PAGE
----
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The 6 Signs That a Cat Needs to See a Vet

1. Change in Appetite or Drinking

Cats are good at hiding pain and signs of illness, but a reduced or complete lack of appetite is a sign there is something wrong and you should get them checked out by your vet. However, it might not always be the case because some conditions may actually heighten a cat’s appetite.

Also, beware if your cat starts being overly thirsty and drinks a lot of water.  It could be a sign of conditions such as kidney disease or diabetes.


2. Excessive Fatigue

Although most cats spend a lot of their day sleeping, it should concern you if your kitty suddenly becomes overwhelmingly lethargic, or there is an obvious change in their normal activity levels. It may manifest as a cat that doesn’t get excited over things they usually enjoy, or one that is sleeping more than usual and lacking interest in socialization.

Sick cat under blanket
Image Credit: Oporty786, Shutterstock

3. Changes in Your Cat’s Urine and Stool Output

Unsurprisingly, most owners attribute a kitty’s undesirable toilet habits to behavioral problems. However, if a good toilet trained cat starts avoiding urinating in the litter box, they could be suffering from a urinary tract problem. Contact your vet urgently if your cat is struggling to pass pee and is distressed, this is particularly important in male cats who are more prone to suffering from blocked bladders. Also, check for straining to urinate or poop, blood in the stool or urine, or change in smell.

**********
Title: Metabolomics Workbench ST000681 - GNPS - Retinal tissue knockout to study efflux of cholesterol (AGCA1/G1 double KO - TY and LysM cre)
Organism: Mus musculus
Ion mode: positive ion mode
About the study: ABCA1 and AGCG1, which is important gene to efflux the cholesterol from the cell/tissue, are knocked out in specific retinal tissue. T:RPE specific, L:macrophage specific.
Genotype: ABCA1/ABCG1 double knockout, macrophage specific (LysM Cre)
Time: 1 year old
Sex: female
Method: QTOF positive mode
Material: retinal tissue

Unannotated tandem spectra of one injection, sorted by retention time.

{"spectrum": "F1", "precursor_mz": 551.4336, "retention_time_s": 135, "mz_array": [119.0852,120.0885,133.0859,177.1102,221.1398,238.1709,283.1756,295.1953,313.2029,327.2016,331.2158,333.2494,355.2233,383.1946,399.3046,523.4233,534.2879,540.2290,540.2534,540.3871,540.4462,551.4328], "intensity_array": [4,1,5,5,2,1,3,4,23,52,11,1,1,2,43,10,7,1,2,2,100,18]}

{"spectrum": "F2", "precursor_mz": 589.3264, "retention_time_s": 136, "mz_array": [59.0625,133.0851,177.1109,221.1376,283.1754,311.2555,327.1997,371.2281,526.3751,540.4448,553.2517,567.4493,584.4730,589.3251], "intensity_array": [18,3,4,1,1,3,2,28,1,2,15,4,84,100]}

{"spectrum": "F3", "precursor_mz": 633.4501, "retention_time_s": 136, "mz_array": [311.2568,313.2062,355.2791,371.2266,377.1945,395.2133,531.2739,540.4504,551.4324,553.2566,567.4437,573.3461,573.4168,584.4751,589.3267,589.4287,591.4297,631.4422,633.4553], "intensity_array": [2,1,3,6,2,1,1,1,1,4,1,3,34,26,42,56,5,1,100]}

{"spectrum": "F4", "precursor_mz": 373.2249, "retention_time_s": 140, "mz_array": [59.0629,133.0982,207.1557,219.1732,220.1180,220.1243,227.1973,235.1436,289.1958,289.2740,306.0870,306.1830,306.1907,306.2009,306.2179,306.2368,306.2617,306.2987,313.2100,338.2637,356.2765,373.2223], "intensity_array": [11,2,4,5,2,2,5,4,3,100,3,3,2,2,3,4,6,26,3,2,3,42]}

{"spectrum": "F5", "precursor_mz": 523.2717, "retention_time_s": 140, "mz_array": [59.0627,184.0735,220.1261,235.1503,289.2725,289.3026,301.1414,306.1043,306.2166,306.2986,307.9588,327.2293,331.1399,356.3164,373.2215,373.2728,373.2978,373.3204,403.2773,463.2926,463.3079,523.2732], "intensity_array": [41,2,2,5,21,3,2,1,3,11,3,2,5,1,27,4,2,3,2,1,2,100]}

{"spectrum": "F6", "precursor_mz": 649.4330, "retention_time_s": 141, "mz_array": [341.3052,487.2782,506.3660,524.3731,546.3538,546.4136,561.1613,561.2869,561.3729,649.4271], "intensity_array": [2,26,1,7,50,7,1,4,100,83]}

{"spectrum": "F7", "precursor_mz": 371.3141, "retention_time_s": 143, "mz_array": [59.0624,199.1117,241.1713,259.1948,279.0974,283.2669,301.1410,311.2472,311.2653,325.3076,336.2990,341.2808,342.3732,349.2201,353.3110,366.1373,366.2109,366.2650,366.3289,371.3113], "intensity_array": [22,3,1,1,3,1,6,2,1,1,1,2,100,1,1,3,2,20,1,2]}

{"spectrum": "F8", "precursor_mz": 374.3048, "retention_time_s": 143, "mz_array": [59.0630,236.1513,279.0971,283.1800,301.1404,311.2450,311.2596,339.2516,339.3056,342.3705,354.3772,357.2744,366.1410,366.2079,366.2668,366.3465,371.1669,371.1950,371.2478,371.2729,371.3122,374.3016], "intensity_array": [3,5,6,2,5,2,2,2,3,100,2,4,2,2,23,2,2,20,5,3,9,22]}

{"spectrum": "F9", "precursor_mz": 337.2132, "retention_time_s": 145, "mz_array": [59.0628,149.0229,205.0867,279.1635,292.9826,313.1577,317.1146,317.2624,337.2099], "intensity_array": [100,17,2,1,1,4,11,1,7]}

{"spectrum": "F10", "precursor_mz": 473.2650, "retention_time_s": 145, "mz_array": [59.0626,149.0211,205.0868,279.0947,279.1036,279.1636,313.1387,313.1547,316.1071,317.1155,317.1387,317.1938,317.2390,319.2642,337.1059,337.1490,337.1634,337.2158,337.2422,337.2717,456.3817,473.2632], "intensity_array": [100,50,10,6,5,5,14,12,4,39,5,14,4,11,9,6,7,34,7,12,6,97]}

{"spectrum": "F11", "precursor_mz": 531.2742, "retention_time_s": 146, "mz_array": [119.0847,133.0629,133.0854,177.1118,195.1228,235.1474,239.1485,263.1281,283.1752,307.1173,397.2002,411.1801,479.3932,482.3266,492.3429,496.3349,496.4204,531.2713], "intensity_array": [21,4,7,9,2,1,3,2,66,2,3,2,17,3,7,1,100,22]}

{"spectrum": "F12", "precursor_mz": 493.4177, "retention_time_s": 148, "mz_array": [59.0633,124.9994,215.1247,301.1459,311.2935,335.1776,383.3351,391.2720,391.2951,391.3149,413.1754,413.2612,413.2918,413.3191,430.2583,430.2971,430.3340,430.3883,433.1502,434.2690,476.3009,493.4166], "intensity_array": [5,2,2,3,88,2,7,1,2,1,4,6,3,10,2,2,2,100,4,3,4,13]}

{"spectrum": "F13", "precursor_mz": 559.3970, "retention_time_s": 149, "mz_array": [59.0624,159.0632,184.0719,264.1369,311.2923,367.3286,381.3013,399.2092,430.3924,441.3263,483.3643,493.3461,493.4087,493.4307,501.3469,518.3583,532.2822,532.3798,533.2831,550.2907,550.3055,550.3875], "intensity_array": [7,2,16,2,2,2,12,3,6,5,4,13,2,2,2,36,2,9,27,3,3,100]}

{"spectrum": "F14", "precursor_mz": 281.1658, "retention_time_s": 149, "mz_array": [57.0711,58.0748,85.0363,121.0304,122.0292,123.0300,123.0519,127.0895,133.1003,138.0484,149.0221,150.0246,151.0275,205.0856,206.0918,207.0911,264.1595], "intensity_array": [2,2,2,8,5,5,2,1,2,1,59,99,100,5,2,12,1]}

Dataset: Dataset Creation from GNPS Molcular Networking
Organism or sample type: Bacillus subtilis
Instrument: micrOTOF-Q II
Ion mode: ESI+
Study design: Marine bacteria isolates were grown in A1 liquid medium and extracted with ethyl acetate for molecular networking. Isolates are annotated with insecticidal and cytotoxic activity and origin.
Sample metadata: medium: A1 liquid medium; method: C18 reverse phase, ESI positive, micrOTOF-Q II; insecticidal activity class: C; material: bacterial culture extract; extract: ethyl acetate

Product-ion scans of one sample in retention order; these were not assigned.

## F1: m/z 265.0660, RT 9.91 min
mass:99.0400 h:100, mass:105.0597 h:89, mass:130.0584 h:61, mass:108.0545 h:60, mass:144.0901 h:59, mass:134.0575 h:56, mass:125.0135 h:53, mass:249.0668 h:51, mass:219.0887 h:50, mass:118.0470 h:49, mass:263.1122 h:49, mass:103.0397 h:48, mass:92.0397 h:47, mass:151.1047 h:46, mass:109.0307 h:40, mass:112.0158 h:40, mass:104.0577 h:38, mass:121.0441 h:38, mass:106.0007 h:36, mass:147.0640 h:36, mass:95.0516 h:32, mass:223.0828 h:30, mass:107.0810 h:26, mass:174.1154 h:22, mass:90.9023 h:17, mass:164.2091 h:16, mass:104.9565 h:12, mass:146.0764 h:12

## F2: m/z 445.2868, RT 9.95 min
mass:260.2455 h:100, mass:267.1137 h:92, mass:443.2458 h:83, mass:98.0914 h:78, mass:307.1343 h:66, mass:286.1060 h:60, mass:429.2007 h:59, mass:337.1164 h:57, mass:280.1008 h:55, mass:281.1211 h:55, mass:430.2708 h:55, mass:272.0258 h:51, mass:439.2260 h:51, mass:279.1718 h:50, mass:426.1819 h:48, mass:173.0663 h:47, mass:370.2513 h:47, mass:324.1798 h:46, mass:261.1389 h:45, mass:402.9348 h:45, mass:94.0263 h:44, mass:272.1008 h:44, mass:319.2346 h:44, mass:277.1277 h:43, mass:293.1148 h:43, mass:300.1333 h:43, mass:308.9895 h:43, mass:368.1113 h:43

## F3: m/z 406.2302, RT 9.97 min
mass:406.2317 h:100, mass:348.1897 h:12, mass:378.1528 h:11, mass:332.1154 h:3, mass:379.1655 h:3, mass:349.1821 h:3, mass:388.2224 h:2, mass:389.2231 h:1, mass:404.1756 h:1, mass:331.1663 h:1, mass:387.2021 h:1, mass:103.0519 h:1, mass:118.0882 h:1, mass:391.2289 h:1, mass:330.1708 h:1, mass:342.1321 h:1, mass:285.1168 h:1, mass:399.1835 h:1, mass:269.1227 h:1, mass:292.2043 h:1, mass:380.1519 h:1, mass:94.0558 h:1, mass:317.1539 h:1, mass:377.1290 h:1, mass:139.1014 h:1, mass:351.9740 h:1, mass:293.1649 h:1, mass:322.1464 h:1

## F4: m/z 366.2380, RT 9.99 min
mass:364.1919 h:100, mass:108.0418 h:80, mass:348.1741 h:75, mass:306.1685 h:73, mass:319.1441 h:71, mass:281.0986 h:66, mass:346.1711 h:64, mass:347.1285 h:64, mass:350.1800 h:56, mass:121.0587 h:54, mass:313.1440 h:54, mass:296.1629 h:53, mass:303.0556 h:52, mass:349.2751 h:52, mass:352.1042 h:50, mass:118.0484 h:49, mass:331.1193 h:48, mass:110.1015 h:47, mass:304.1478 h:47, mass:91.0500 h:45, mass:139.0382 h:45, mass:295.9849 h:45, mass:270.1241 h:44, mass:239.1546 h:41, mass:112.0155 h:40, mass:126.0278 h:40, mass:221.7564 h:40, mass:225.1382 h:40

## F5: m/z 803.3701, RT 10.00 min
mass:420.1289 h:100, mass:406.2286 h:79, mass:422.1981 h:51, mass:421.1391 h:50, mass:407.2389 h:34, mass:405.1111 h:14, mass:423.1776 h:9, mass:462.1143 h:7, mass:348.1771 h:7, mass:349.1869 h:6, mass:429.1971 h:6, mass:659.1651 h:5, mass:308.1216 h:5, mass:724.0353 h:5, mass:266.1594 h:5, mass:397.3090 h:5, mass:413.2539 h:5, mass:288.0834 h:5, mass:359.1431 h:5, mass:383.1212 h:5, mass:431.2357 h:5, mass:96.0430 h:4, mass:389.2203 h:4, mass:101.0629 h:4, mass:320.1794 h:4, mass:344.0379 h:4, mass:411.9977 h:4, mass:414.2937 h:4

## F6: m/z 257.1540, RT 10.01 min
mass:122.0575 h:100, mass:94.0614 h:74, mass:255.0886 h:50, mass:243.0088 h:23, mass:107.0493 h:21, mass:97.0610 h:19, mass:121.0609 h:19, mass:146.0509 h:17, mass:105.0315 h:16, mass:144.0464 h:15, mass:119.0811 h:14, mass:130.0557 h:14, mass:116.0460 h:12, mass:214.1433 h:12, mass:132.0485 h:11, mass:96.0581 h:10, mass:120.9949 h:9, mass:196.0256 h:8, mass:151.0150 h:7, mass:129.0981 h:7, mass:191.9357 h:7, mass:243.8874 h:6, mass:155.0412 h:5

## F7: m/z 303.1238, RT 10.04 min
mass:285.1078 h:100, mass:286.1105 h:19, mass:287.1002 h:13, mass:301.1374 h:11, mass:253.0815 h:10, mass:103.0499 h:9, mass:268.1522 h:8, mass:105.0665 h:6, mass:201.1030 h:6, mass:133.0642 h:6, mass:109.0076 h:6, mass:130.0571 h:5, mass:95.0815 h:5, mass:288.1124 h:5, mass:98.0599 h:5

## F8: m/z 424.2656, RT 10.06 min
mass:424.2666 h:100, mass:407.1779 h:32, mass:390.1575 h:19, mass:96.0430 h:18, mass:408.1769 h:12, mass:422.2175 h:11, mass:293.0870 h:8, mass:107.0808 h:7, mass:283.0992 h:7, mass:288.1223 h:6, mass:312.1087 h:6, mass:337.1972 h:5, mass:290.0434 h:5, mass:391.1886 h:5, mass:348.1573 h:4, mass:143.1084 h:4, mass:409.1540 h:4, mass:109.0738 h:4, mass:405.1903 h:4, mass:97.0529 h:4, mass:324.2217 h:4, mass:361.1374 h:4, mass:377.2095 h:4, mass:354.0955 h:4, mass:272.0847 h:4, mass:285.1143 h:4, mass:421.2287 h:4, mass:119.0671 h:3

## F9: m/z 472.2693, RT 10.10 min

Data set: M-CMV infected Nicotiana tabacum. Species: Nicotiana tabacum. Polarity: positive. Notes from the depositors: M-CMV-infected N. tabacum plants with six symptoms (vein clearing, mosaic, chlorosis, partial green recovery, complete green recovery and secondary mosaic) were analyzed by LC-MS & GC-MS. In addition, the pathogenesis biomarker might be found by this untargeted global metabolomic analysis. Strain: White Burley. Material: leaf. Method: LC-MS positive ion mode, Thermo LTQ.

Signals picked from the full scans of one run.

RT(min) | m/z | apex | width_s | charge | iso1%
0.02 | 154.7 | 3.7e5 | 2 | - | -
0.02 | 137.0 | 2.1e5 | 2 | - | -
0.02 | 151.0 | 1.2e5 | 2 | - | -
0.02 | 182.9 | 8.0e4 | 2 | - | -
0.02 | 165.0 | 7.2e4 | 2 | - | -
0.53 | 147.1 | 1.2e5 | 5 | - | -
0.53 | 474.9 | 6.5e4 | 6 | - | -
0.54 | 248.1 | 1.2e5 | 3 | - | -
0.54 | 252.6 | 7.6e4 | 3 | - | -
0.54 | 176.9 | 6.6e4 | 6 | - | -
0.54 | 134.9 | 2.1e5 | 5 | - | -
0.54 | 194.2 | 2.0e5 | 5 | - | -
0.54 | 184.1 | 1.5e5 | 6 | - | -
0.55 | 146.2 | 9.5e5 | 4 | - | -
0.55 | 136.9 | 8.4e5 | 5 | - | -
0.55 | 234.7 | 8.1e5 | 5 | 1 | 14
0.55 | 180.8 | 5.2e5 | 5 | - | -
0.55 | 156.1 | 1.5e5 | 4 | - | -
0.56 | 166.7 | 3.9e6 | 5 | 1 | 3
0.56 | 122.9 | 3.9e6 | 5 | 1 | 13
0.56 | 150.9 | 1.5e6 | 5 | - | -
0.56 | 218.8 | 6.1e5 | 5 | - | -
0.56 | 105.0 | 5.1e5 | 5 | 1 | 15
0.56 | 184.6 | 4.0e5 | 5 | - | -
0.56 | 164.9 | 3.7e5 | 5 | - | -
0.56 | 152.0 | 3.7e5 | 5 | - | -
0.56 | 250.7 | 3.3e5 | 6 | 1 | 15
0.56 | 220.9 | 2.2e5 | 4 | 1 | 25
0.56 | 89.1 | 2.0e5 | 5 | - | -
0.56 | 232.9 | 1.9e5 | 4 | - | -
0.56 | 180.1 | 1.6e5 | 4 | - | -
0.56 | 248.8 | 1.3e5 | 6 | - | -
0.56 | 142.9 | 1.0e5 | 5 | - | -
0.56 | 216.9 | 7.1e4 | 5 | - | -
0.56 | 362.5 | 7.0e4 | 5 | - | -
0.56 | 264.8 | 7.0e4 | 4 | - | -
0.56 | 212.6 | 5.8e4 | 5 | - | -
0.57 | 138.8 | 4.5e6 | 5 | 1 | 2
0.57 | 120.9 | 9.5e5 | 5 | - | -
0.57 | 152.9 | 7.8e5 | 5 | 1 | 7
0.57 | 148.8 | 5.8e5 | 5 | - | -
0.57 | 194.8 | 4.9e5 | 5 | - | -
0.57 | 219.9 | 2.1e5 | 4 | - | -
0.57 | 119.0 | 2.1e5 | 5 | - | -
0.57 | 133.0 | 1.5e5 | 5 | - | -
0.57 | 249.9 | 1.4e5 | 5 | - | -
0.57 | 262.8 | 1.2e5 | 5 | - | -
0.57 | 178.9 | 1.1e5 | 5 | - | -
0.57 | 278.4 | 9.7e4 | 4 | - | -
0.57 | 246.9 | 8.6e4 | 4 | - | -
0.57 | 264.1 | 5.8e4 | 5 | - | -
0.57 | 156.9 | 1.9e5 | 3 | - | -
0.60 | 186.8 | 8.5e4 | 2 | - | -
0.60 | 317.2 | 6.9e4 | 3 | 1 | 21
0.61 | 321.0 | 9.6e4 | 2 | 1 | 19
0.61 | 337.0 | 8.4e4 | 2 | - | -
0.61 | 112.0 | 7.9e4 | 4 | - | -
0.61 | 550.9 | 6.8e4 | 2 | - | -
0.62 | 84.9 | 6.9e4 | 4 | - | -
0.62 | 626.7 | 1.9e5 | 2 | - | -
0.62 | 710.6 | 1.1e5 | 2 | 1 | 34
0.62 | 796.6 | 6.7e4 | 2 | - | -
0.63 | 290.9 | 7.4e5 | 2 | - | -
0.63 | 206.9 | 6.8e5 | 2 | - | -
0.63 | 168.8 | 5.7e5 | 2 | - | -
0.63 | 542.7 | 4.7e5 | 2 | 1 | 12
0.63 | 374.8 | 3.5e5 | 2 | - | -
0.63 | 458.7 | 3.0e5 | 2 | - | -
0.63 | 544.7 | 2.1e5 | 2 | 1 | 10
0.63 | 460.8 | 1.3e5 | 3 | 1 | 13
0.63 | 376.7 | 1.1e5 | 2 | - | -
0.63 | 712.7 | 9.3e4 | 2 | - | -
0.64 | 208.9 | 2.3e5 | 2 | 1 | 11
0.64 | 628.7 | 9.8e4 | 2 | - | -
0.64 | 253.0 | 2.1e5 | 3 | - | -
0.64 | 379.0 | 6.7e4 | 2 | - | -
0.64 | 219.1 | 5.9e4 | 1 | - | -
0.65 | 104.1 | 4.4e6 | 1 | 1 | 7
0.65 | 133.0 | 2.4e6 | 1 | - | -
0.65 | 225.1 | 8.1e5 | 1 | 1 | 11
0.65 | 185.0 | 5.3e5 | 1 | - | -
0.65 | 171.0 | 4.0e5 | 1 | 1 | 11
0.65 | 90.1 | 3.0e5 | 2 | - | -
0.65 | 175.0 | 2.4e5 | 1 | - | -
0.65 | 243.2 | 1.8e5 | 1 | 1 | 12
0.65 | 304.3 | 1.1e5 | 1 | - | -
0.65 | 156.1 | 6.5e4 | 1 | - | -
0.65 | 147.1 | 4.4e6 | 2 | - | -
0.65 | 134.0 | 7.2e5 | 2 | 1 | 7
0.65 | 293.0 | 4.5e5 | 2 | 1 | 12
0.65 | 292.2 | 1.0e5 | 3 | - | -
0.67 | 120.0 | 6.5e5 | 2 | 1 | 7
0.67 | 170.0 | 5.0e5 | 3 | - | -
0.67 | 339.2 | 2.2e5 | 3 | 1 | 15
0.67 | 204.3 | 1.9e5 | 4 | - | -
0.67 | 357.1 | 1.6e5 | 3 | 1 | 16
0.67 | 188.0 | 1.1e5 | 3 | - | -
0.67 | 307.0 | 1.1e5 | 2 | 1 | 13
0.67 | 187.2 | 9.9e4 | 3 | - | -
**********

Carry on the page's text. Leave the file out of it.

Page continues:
4. Abnormal Walking Style

If your cat is dragging, avoiding putting weight on a leg, or appears to be struggling to walk, they may be suffering from arthritis, an injury, or a fracture. It would be best if you got your kitty medical attention as soon as possible.

the cat walking or runs with its tail raised in the room
Image Credit: Alexander Sobol, Shutterstock

5. After a Major Trauma

Check-in with your vet if your cat fought with another animal, or has suffered from other trauma such as falling or being hit by a car. Even if your cat appears unhurt, it is always best to get them examined as soon as possible as there may be internal injuries that are not immediately obvious. Other signs of distress such as staring, crying, and hiding require a vet’s opinion as well.


6. A Lump or Unusual Growth

Some bumps may appear harmless, especially if the cat seems just fine. However, it is impossible to tell if the lump is benign without veterinary evaluation so it’s advisable to get it assessed as soon as possible, especially if it is fast growing.

Cat sitting on a vet metal table
Image Credit: Tyler Olson, Shutterstock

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Conclusion

The best thing you can do when you get a new cat is talk to your vet about what they recommend for your cat. For a healthy adult cat, you should be prepared to take them to the vet at least annually, with the possibility of trips in between for acute problems. Cats aged 11 years and over should see a vet every 6 months to ensure they stay healthy, while kittens need multiple visits early in life that typically taper in frequency around 4 months of age.


Featured Image Credit: 4 PM production, Shutterstock